Sh'lach, 15:1–16, speaks of the flour, oil, and wine that accompanied certain animal offerings. Verse 15 says, in part:
חֻקַּת עוֹלָם לְדֹרֹתֵיכֶם כָּכֶם כַּגֵּר יִהְיֶה לִפְנֵי ה׳
An eternal law for your generations; like you like the stranger shall be before God.
Rashi explains that last part:
ככם כגר ― כמותכם כן גר וכן דרך לשון עברית כגן ה׳ כארץ מצרים כן ארץ מצרים כמוני כמוך כעמי כעמך
like you like the stranger ― [means] "like you, so is the stranger". That's the way of Hebrew, [as in] "כגן ה׳ כארץ מצרים", [literally "like the garden of God like the land of Egypt", means "like the garden of God,] so is the land of Egypt[". Likewise,] "כמוני כמוך כעמי כעמך", [literally "like me, like you, like my nation, like your nation", means "like me, so are you; like my nation, so is your nation".]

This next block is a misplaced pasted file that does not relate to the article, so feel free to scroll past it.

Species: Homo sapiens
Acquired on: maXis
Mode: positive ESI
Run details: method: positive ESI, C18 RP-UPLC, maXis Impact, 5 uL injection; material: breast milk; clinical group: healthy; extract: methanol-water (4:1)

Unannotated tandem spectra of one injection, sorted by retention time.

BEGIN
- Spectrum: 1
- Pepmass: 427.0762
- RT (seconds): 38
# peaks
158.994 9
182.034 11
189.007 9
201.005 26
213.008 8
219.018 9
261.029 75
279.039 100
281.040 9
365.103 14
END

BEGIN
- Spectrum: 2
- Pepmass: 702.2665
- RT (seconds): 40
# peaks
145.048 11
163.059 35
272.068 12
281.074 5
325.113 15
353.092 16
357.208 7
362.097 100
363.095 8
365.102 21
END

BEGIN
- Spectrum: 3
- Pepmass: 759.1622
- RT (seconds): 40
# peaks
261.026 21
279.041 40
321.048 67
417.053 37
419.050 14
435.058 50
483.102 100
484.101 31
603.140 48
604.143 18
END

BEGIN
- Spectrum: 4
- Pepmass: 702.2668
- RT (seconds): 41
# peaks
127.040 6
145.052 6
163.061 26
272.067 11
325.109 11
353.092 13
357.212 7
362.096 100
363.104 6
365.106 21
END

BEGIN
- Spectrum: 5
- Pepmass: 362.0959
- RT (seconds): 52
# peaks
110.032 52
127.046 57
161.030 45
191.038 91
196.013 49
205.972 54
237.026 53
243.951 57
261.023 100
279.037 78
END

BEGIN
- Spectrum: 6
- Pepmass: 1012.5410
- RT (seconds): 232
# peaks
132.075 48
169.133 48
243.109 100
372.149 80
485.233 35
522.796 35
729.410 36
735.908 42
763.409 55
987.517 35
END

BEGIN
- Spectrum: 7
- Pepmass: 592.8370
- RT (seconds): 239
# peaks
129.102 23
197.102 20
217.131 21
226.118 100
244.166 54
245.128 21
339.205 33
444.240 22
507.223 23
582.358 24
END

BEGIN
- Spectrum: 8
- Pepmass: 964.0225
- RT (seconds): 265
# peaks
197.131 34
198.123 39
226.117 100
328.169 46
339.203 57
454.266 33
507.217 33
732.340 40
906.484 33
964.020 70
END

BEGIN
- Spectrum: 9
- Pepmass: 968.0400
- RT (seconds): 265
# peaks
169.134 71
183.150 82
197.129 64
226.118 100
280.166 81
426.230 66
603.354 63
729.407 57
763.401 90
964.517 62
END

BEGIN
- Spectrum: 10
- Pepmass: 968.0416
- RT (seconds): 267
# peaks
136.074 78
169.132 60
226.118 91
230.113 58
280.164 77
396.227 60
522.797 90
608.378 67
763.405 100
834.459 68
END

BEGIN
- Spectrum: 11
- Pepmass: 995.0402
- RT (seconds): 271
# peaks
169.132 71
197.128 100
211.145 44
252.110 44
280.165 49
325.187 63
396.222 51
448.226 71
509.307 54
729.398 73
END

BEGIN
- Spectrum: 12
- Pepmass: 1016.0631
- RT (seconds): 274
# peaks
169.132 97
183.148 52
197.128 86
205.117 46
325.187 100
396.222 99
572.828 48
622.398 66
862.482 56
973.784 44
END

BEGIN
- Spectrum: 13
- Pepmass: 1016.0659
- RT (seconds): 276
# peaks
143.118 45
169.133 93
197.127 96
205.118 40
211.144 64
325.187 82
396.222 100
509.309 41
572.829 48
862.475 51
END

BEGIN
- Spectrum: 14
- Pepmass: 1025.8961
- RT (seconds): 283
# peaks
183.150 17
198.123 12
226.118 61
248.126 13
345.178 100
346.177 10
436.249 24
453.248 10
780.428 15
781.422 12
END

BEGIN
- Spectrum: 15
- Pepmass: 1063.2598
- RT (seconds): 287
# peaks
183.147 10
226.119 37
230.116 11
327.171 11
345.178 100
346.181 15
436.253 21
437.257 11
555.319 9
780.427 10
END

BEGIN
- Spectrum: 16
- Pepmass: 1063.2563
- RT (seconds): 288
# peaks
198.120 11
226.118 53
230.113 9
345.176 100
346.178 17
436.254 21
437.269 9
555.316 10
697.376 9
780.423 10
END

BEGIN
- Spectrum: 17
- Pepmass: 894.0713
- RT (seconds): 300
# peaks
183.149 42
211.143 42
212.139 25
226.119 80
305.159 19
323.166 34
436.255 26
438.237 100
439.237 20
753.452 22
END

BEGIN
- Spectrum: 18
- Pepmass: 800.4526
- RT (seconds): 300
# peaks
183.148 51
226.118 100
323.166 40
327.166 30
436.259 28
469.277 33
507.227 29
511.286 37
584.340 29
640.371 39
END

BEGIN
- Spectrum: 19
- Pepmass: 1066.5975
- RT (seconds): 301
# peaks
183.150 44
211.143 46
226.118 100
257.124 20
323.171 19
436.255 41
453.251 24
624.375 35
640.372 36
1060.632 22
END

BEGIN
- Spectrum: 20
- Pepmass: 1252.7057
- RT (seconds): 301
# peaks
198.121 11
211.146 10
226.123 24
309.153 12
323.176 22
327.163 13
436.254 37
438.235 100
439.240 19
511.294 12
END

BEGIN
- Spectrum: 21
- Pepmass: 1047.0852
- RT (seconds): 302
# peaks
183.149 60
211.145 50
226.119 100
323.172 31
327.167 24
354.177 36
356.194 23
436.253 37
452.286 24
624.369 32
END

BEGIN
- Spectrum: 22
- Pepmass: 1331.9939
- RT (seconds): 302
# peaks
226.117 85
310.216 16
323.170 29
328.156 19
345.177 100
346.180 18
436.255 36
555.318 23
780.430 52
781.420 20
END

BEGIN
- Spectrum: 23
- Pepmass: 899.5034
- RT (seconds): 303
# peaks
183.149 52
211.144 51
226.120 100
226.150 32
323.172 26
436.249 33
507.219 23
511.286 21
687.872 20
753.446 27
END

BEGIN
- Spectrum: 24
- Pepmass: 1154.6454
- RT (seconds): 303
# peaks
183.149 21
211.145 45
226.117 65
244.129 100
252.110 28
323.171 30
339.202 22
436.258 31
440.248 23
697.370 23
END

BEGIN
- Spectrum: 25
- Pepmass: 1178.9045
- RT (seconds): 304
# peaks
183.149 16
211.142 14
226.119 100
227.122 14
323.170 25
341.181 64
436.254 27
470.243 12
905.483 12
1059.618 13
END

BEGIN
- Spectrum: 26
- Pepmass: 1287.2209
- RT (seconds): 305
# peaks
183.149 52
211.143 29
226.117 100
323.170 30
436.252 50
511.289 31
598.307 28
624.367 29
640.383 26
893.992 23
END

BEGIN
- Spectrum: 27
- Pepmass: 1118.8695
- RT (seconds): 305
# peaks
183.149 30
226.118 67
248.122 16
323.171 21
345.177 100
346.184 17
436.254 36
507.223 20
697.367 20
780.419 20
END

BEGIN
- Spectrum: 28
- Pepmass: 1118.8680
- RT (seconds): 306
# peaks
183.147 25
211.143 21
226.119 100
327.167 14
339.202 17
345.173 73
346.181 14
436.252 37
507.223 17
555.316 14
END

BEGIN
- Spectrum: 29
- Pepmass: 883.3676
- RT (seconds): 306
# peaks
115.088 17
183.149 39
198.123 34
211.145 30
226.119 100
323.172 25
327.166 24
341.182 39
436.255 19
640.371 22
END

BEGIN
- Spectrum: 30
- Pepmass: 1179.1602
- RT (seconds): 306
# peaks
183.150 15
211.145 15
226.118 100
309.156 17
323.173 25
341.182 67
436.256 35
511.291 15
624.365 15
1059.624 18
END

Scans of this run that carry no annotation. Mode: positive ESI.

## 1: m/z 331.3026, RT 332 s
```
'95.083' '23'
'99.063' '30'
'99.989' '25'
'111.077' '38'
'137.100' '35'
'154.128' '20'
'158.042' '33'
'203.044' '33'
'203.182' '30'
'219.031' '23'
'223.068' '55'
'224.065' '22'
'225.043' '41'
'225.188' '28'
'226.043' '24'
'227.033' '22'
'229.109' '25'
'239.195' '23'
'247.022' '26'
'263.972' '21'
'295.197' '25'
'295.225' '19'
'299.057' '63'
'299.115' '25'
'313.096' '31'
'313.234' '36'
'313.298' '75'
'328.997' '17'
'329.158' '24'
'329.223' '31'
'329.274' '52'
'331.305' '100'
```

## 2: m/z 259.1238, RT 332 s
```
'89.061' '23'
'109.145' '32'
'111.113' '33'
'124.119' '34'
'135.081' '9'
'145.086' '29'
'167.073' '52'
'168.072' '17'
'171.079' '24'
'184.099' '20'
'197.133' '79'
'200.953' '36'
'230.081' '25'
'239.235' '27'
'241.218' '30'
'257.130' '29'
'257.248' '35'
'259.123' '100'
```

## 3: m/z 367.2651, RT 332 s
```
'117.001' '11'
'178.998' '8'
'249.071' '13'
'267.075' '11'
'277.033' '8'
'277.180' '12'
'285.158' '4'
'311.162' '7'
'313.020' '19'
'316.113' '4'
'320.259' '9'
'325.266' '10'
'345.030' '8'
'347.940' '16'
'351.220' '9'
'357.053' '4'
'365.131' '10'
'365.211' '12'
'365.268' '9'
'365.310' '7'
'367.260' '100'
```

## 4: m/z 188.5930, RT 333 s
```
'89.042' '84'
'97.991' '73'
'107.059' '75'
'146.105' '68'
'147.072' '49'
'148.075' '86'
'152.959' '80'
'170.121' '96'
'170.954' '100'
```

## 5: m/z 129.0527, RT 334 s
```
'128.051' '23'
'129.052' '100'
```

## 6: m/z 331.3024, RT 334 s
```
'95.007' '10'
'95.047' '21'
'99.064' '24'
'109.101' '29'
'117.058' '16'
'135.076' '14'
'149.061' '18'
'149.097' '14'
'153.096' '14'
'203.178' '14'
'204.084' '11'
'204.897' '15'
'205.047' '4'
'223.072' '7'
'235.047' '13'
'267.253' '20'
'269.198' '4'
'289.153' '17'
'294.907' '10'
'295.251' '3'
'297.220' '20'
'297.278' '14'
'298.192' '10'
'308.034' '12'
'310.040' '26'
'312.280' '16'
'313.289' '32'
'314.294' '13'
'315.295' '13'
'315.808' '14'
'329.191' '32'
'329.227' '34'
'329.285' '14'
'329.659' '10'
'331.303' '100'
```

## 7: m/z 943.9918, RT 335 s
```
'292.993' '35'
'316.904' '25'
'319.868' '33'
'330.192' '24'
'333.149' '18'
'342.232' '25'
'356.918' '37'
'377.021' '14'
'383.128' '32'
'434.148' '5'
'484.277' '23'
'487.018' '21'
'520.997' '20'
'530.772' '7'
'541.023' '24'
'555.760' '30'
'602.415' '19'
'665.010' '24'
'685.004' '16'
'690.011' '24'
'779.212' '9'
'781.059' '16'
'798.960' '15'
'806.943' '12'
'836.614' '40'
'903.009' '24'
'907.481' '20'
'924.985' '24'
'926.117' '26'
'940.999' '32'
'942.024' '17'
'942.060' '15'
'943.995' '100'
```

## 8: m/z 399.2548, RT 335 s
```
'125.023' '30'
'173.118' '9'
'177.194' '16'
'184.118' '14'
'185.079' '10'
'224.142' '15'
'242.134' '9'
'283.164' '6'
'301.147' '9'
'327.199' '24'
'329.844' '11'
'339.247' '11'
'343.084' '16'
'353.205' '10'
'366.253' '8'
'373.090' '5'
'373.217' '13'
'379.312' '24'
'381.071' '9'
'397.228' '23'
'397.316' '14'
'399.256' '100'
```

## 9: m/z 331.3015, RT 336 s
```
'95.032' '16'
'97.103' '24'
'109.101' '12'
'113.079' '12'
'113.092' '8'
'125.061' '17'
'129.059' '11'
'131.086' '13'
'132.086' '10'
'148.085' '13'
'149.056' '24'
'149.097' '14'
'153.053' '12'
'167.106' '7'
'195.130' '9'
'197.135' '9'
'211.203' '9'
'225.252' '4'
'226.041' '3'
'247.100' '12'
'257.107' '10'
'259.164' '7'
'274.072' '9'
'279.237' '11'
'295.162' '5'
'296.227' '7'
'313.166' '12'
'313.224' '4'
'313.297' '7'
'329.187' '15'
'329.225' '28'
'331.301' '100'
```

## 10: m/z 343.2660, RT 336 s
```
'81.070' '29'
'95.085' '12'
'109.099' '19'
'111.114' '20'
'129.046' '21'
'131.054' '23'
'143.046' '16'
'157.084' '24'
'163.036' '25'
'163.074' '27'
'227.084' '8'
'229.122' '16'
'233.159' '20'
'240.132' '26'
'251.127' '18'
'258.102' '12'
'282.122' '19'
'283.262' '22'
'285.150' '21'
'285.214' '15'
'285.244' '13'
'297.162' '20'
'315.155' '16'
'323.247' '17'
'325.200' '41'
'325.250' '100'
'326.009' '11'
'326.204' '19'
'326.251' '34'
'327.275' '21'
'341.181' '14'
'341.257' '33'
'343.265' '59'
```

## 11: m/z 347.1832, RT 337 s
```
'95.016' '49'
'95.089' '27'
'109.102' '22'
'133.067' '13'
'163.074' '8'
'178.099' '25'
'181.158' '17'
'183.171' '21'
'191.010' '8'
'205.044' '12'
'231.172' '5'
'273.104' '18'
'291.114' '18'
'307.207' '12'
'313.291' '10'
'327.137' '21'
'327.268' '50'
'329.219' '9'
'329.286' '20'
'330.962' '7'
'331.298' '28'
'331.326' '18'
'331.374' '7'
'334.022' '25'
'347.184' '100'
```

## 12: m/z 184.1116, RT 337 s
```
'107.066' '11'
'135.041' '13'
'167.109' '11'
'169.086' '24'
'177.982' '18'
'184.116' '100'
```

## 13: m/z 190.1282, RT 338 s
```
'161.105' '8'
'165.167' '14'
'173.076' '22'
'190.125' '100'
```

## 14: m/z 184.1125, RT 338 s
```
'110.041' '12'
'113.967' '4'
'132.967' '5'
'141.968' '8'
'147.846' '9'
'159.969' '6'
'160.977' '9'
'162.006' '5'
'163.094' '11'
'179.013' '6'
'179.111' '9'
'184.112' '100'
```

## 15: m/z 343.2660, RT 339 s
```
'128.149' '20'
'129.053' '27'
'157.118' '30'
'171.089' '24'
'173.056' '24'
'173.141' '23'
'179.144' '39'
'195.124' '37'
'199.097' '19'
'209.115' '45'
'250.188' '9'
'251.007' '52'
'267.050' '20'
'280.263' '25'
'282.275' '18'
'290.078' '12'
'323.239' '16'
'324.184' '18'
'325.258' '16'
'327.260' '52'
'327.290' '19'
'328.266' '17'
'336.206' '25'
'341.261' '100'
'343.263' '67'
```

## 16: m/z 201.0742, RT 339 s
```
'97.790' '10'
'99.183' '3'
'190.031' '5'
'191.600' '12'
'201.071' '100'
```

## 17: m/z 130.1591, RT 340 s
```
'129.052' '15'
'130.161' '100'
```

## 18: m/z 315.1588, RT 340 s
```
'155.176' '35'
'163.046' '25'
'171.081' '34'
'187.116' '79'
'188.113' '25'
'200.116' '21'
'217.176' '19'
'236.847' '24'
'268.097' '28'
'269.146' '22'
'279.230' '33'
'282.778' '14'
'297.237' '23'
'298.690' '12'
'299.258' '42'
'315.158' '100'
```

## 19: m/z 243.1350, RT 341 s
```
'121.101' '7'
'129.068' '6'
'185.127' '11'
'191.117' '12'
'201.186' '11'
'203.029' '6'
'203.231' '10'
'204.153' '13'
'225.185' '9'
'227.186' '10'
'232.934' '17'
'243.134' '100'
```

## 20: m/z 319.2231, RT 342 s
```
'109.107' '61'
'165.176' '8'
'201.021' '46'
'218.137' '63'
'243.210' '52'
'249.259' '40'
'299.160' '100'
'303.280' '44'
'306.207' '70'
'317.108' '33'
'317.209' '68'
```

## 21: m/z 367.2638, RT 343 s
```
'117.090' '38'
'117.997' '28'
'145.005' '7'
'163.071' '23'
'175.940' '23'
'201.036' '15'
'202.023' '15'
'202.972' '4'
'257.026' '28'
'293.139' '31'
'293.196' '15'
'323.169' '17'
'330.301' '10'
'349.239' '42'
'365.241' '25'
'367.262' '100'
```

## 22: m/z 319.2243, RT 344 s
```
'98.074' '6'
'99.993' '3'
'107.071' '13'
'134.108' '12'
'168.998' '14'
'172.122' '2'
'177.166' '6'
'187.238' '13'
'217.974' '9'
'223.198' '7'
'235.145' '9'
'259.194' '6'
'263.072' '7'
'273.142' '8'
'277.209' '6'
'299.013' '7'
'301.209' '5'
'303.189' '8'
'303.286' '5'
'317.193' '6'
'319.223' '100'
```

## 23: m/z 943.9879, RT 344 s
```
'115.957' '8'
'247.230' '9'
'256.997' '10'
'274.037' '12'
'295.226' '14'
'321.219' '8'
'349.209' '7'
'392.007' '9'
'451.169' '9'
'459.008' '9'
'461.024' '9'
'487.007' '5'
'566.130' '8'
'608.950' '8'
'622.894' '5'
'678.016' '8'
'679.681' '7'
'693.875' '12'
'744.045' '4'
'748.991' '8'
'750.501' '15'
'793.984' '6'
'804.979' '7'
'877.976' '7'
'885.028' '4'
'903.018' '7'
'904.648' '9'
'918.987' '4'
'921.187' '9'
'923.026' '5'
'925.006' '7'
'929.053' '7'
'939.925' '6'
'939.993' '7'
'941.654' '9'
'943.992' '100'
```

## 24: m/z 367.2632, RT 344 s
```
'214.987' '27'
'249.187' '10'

The first quotation in Rashi, "כגן ה׳ כארץ מצרים", is from Lech L'cha 13:10. (The second is from Ⅰ Melachim 22:4, by the way.) The problem is that Rashi's explanation here in Sh'lach doesn't really fit the verse there in Lech L'cha, and, especially, doesn't fit with his own explanation there. The verse there says:
וַיִּשָּׂא לוֹט אֶת עֵינָיו וַיַּרְא אֶת כָּל כִּכַּר הַיַּרְדֵּן כִּי כֻלָּהּ מַשְׁקֶה לִפְנֵי שַׁחֵת ה׳ אֶת סְדֹם וְאֶת עֲמֹרָה כְּגַן ה׳ כְּאֶרֶץ מִצְרַיִם בֹּאֲכָה צֹעַר
Lot looked up and saw the whole Jordan plain, that it was all moist, before God's destroying Sodom and Gomorrah, like God's garden like the land of Egypt, as you come to Zoar.
Here, interpreting "כְּגַן ה׳ כְּאֶרֶץ מִצְרַיִם" as "like God's garden, so is Egypt" doesn't seem to make sense, since we're trying to describe not Egypt but the Jordan plain. And, indeed, Rashi interprets both "כְּגַן ה׳" and "כְּאֶרֶץ מִצְרַיִם" as comparisons to the Jordan plain, not to one another. He writes:
כגן ה׳ ― לאילנות
כארץ מצרים ― לזרעים
like God's garden ― for trees
like the land of Egypt ― for seeds
Why does Rashi cite that verse in Lech L'cha as an example of the linguistic phenomenon he's describing in Sh'lach? It isn't one, according to him.